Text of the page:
Nvidia hit by Icera, Shield recall costs

August 7, 2015 // 11:52 a.m.

Tags: #costs #financial #icera #jen-hsun-huang #nvidia #project-shield #recall #shield-tablet

Nvidia has published its latest financial results, and despite taking a serious hit on the recall of faulty Shield Tablet devices the company has beaten expectations with a five per cent boost in revenue year-on-year - a fact which has failed to rescue the company from an 80 per cent drop in net income.

In the company's latest financial announcement, for the second quarter of its 2016 financial year, the company boasted of $1.153 billion in revenue, up five per cent on the same period last year. While it comes with a slight drop in gross margin, from 56.1 per cent last year to 55 per cent this year, the bigger news was an 80 per cent drop in net income from $128 million to $26 million - thanks in part to the recall of Shield Tablet devices due to a fault which puts users at risk of fire.

A bigger impact on the bottom line came from the company's decision to wind down its Briston-based Icera mobile modem business unit, which it announced back in May a mere four years after buying the 500-strong company for $367 million. While the company had looked to sell off the business unit, it claims no 'viable buyer' could be found and so its closure comes as an entire loss.

'Our strong performance in a challenging environment reflects Nvidia's success in creating specialised visual computing platforms targeted at important growth markets,' boasted Jen-Hsun Huang, president and chief executive officer, of Nvidia's results. 'Our gaming platforms continue to be fuelled by growth in multiple vectors - new technologies like 4K and VR, blockbuster games with amazing production values, and increasing worldwide fan engagement in e-sports. We're working with more than 50 companies that are exploring Nvidia Drive to enable self-driving cars, and our GPU-accelerated data centre platform continues to make great strides in some of today's most important computing initiatives - cloud-based virtualisation and high performance computing applications like deep learning.'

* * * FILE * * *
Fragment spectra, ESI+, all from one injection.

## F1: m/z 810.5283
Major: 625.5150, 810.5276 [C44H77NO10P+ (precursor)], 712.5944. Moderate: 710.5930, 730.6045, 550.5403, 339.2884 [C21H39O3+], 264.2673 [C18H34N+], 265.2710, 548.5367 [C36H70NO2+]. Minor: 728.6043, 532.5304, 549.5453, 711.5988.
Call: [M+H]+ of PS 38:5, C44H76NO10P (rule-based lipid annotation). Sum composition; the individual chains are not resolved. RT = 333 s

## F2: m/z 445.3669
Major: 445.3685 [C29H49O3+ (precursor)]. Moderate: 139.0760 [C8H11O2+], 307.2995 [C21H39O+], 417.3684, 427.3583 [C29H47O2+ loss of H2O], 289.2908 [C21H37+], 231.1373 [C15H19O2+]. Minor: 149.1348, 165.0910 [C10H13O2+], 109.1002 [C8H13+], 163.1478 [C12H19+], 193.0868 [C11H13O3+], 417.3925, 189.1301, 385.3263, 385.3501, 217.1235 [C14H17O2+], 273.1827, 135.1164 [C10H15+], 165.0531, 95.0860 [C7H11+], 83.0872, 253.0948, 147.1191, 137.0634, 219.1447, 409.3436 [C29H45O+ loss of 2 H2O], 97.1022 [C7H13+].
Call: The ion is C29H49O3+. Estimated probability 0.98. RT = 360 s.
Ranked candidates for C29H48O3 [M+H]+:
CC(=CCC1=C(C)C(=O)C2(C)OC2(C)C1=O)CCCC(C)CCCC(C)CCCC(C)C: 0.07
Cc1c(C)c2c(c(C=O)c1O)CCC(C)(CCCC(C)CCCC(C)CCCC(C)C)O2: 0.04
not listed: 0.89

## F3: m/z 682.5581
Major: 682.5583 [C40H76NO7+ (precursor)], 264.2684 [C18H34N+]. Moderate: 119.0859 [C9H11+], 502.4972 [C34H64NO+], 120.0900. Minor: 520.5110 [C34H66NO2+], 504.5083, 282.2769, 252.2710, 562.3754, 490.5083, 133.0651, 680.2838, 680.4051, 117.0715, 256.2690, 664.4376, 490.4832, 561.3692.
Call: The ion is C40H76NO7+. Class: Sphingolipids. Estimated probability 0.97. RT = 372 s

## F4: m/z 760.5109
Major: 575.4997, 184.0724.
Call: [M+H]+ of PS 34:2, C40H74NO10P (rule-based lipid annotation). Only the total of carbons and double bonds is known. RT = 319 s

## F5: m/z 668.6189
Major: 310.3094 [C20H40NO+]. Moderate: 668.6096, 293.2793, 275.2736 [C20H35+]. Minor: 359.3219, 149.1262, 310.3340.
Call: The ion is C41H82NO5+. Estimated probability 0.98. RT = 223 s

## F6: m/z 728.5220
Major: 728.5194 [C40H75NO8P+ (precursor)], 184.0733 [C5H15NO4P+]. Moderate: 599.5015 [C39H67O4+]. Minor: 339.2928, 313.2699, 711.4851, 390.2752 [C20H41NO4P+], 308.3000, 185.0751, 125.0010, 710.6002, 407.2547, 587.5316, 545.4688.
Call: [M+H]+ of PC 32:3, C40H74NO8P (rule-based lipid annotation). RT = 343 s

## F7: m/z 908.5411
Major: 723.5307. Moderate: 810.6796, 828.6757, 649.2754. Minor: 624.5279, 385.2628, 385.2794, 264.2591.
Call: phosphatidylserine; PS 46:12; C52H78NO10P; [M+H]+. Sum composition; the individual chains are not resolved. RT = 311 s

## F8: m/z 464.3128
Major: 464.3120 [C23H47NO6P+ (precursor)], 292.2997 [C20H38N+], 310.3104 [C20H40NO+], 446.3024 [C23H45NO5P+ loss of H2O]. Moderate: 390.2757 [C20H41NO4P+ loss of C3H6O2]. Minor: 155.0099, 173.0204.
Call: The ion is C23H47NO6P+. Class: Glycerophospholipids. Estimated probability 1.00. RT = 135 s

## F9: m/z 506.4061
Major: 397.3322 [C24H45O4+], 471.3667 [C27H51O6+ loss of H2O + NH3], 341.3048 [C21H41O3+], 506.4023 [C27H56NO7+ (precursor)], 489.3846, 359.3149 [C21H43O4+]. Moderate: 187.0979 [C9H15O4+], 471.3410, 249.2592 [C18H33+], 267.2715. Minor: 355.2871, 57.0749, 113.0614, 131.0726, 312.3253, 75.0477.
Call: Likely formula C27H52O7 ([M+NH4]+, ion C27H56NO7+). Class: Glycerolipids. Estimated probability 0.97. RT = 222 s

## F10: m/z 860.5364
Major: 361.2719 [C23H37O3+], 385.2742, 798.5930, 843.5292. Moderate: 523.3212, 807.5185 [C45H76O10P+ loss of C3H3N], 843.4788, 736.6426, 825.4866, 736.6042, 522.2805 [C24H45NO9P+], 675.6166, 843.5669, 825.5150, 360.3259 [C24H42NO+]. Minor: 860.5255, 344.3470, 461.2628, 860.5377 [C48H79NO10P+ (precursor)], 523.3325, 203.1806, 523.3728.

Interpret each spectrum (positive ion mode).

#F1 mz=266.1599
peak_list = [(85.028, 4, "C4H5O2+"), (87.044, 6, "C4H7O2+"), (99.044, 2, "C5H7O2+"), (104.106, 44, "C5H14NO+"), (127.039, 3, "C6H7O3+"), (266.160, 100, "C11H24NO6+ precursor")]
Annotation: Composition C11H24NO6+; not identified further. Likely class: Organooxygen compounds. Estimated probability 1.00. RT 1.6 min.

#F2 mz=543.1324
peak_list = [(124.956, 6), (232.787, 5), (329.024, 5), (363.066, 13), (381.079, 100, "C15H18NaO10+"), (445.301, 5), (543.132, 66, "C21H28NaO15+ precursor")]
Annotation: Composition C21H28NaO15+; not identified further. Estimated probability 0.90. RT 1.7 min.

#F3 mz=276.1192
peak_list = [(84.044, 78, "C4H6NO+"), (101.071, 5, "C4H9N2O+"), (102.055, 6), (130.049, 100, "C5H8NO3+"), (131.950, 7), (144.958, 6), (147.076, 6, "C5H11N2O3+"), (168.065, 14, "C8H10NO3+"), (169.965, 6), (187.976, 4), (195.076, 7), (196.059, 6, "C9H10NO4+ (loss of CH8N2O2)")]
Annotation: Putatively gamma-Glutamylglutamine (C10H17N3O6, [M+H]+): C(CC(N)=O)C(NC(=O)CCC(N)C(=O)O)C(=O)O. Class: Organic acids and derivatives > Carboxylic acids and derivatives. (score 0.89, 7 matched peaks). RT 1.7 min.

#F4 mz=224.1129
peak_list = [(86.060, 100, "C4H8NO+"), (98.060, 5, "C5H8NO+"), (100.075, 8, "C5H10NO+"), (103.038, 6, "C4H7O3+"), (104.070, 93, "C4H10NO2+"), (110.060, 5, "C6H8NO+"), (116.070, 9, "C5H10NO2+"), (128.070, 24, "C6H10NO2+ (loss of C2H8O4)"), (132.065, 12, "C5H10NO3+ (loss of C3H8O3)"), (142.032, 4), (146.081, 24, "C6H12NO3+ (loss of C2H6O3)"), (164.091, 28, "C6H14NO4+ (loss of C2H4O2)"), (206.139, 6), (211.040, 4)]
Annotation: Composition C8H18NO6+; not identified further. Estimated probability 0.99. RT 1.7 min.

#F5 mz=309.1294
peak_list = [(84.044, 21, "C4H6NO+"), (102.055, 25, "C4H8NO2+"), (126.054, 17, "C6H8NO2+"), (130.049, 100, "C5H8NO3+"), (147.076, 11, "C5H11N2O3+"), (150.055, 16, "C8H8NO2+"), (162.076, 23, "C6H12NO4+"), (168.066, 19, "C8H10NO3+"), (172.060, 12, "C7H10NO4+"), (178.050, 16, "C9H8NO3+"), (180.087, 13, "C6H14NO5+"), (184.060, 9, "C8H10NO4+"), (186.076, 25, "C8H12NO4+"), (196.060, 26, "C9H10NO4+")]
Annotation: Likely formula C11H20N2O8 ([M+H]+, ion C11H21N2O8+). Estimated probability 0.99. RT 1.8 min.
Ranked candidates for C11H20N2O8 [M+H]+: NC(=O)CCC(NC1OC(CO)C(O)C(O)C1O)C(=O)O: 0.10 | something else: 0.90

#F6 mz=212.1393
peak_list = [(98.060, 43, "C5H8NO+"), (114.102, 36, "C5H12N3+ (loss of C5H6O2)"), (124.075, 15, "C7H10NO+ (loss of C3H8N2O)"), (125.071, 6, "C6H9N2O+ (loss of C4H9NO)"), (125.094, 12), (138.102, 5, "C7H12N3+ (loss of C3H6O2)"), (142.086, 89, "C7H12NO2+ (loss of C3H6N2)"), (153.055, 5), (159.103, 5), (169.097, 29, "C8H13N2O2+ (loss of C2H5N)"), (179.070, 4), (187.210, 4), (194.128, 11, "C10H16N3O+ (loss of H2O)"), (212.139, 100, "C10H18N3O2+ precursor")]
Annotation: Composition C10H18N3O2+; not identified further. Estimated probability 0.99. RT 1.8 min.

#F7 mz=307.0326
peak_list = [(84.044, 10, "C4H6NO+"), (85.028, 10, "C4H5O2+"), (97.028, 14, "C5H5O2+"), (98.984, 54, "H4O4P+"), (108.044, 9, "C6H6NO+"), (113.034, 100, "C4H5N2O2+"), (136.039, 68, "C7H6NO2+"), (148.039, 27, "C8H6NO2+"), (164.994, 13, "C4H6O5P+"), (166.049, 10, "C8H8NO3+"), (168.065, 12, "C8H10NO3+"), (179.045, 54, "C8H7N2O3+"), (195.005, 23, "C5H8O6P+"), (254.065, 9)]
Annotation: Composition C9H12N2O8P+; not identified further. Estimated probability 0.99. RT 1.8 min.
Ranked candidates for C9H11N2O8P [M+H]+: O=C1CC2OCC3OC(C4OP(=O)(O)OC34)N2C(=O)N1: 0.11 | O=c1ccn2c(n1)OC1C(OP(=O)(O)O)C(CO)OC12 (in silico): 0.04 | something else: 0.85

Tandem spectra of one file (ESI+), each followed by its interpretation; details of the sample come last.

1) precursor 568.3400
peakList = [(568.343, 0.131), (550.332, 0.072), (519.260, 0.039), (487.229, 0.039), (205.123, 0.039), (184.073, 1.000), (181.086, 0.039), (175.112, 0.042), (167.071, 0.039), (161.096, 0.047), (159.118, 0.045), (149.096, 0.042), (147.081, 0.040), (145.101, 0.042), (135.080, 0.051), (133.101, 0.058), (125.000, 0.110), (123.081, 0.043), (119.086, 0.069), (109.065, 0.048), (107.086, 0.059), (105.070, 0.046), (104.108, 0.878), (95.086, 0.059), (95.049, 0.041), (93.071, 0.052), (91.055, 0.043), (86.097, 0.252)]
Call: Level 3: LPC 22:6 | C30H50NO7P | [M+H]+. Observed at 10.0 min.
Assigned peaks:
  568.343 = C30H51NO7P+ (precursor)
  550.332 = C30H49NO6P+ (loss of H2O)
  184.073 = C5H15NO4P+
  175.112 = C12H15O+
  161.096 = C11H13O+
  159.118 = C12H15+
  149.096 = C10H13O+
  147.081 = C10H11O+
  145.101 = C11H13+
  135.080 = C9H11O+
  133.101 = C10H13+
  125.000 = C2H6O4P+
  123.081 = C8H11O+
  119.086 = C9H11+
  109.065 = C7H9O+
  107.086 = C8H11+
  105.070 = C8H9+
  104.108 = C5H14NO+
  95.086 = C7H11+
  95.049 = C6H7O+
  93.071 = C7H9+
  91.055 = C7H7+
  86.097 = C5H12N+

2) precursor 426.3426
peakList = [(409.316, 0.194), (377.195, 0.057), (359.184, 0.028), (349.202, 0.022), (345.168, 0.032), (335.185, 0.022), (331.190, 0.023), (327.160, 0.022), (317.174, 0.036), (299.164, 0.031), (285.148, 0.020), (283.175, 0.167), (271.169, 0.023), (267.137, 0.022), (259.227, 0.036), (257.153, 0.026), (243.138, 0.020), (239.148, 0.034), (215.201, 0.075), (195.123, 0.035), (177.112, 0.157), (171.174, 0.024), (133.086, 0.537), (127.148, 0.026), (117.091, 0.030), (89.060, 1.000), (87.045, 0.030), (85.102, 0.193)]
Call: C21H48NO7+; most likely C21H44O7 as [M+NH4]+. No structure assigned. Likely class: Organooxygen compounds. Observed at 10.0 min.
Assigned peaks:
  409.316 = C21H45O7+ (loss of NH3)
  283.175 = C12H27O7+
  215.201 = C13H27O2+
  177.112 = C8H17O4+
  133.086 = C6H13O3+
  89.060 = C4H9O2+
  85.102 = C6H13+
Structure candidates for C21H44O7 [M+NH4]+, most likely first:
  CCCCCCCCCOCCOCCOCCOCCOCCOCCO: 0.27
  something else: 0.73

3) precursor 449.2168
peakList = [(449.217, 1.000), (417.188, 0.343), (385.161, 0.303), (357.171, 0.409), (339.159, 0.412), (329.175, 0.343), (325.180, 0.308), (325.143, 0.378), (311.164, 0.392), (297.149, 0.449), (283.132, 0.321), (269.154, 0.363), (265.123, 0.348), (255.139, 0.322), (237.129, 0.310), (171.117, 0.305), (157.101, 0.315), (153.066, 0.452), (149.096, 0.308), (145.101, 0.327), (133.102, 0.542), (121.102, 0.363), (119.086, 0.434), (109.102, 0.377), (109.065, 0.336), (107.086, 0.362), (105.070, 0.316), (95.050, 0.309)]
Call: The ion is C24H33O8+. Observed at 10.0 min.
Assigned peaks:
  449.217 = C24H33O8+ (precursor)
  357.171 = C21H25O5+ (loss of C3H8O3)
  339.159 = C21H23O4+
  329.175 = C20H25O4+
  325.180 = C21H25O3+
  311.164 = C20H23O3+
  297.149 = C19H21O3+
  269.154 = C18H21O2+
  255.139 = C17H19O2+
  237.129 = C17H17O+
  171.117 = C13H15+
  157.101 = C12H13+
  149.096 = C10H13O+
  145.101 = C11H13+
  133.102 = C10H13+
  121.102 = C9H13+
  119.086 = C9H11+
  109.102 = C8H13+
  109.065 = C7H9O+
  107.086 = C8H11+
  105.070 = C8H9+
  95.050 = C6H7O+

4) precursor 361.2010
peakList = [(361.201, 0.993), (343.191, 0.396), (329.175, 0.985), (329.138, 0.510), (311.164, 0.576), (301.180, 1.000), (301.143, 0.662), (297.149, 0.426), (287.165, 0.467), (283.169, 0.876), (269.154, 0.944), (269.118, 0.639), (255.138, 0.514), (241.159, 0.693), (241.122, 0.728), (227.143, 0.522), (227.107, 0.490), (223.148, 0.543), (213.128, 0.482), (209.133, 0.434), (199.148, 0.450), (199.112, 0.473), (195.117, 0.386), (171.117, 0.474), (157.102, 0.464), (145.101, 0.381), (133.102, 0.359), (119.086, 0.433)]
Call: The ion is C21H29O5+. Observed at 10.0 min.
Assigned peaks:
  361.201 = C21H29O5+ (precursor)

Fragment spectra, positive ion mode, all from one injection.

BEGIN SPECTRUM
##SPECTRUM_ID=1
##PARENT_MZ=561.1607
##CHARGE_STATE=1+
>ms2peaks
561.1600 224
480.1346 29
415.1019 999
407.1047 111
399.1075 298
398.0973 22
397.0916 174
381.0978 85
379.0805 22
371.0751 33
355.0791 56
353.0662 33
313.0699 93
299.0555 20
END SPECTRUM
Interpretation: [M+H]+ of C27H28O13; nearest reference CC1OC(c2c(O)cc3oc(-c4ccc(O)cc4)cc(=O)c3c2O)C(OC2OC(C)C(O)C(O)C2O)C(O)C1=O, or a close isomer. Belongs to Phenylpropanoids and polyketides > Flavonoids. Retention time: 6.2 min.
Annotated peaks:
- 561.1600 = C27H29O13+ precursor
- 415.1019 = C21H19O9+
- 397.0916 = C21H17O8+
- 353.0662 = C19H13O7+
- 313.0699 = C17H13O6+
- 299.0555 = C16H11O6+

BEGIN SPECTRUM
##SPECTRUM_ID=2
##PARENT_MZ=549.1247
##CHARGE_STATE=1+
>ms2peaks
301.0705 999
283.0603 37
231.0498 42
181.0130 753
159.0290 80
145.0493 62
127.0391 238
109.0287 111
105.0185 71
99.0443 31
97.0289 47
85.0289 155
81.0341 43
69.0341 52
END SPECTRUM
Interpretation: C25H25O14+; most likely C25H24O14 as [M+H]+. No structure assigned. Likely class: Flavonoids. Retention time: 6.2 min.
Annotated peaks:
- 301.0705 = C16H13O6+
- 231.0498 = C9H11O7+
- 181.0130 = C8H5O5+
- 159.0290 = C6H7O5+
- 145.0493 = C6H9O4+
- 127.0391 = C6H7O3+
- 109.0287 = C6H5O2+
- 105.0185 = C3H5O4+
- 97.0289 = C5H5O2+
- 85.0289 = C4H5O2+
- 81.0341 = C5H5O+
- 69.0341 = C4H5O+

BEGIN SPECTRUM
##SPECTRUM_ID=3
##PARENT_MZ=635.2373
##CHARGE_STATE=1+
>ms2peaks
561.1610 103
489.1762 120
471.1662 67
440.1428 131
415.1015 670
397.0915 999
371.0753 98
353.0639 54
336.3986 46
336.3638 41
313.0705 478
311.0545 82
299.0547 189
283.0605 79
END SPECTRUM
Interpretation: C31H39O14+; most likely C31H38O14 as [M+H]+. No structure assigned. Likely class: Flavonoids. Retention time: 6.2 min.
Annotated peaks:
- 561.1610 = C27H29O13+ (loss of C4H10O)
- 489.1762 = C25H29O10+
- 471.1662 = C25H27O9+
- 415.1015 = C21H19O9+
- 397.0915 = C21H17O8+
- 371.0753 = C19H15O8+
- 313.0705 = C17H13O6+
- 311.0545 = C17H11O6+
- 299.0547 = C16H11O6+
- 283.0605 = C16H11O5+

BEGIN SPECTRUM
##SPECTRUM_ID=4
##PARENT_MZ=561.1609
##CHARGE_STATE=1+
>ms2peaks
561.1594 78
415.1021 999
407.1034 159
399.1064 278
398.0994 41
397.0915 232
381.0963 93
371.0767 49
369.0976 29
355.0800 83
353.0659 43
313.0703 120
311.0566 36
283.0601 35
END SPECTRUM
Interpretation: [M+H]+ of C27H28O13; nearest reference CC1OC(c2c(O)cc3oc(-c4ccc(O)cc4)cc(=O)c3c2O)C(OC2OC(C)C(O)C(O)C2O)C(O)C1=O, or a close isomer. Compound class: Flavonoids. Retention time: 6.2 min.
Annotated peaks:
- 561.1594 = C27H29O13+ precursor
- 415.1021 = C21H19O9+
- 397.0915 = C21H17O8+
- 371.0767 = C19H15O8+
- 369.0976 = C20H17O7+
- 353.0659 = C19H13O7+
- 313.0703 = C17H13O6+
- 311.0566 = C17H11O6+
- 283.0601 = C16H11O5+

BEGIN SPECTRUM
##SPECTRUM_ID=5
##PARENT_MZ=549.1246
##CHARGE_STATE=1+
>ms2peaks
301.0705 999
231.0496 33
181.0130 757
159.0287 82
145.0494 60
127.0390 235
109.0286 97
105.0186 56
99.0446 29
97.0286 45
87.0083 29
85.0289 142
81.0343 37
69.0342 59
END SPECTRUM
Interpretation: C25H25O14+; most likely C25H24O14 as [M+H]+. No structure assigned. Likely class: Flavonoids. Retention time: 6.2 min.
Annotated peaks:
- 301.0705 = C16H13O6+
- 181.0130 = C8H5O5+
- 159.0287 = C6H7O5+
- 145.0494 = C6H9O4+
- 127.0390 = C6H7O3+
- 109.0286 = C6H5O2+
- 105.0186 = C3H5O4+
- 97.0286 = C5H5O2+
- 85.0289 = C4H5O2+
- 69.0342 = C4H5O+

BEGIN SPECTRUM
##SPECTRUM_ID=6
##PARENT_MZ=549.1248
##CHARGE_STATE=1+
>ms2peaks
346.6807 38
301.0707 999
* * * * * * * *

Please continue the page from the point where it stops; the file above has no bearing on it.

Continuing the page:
Nvidia is predicting further growth to $1.18 billion for the next quarter, with a return to a profit margin on 56.2 to 56.5 per cent, but warns that a further $15 million to $25 million restructuring charge will again have an impact on the company's bottom line as it enters the second half of its financial year.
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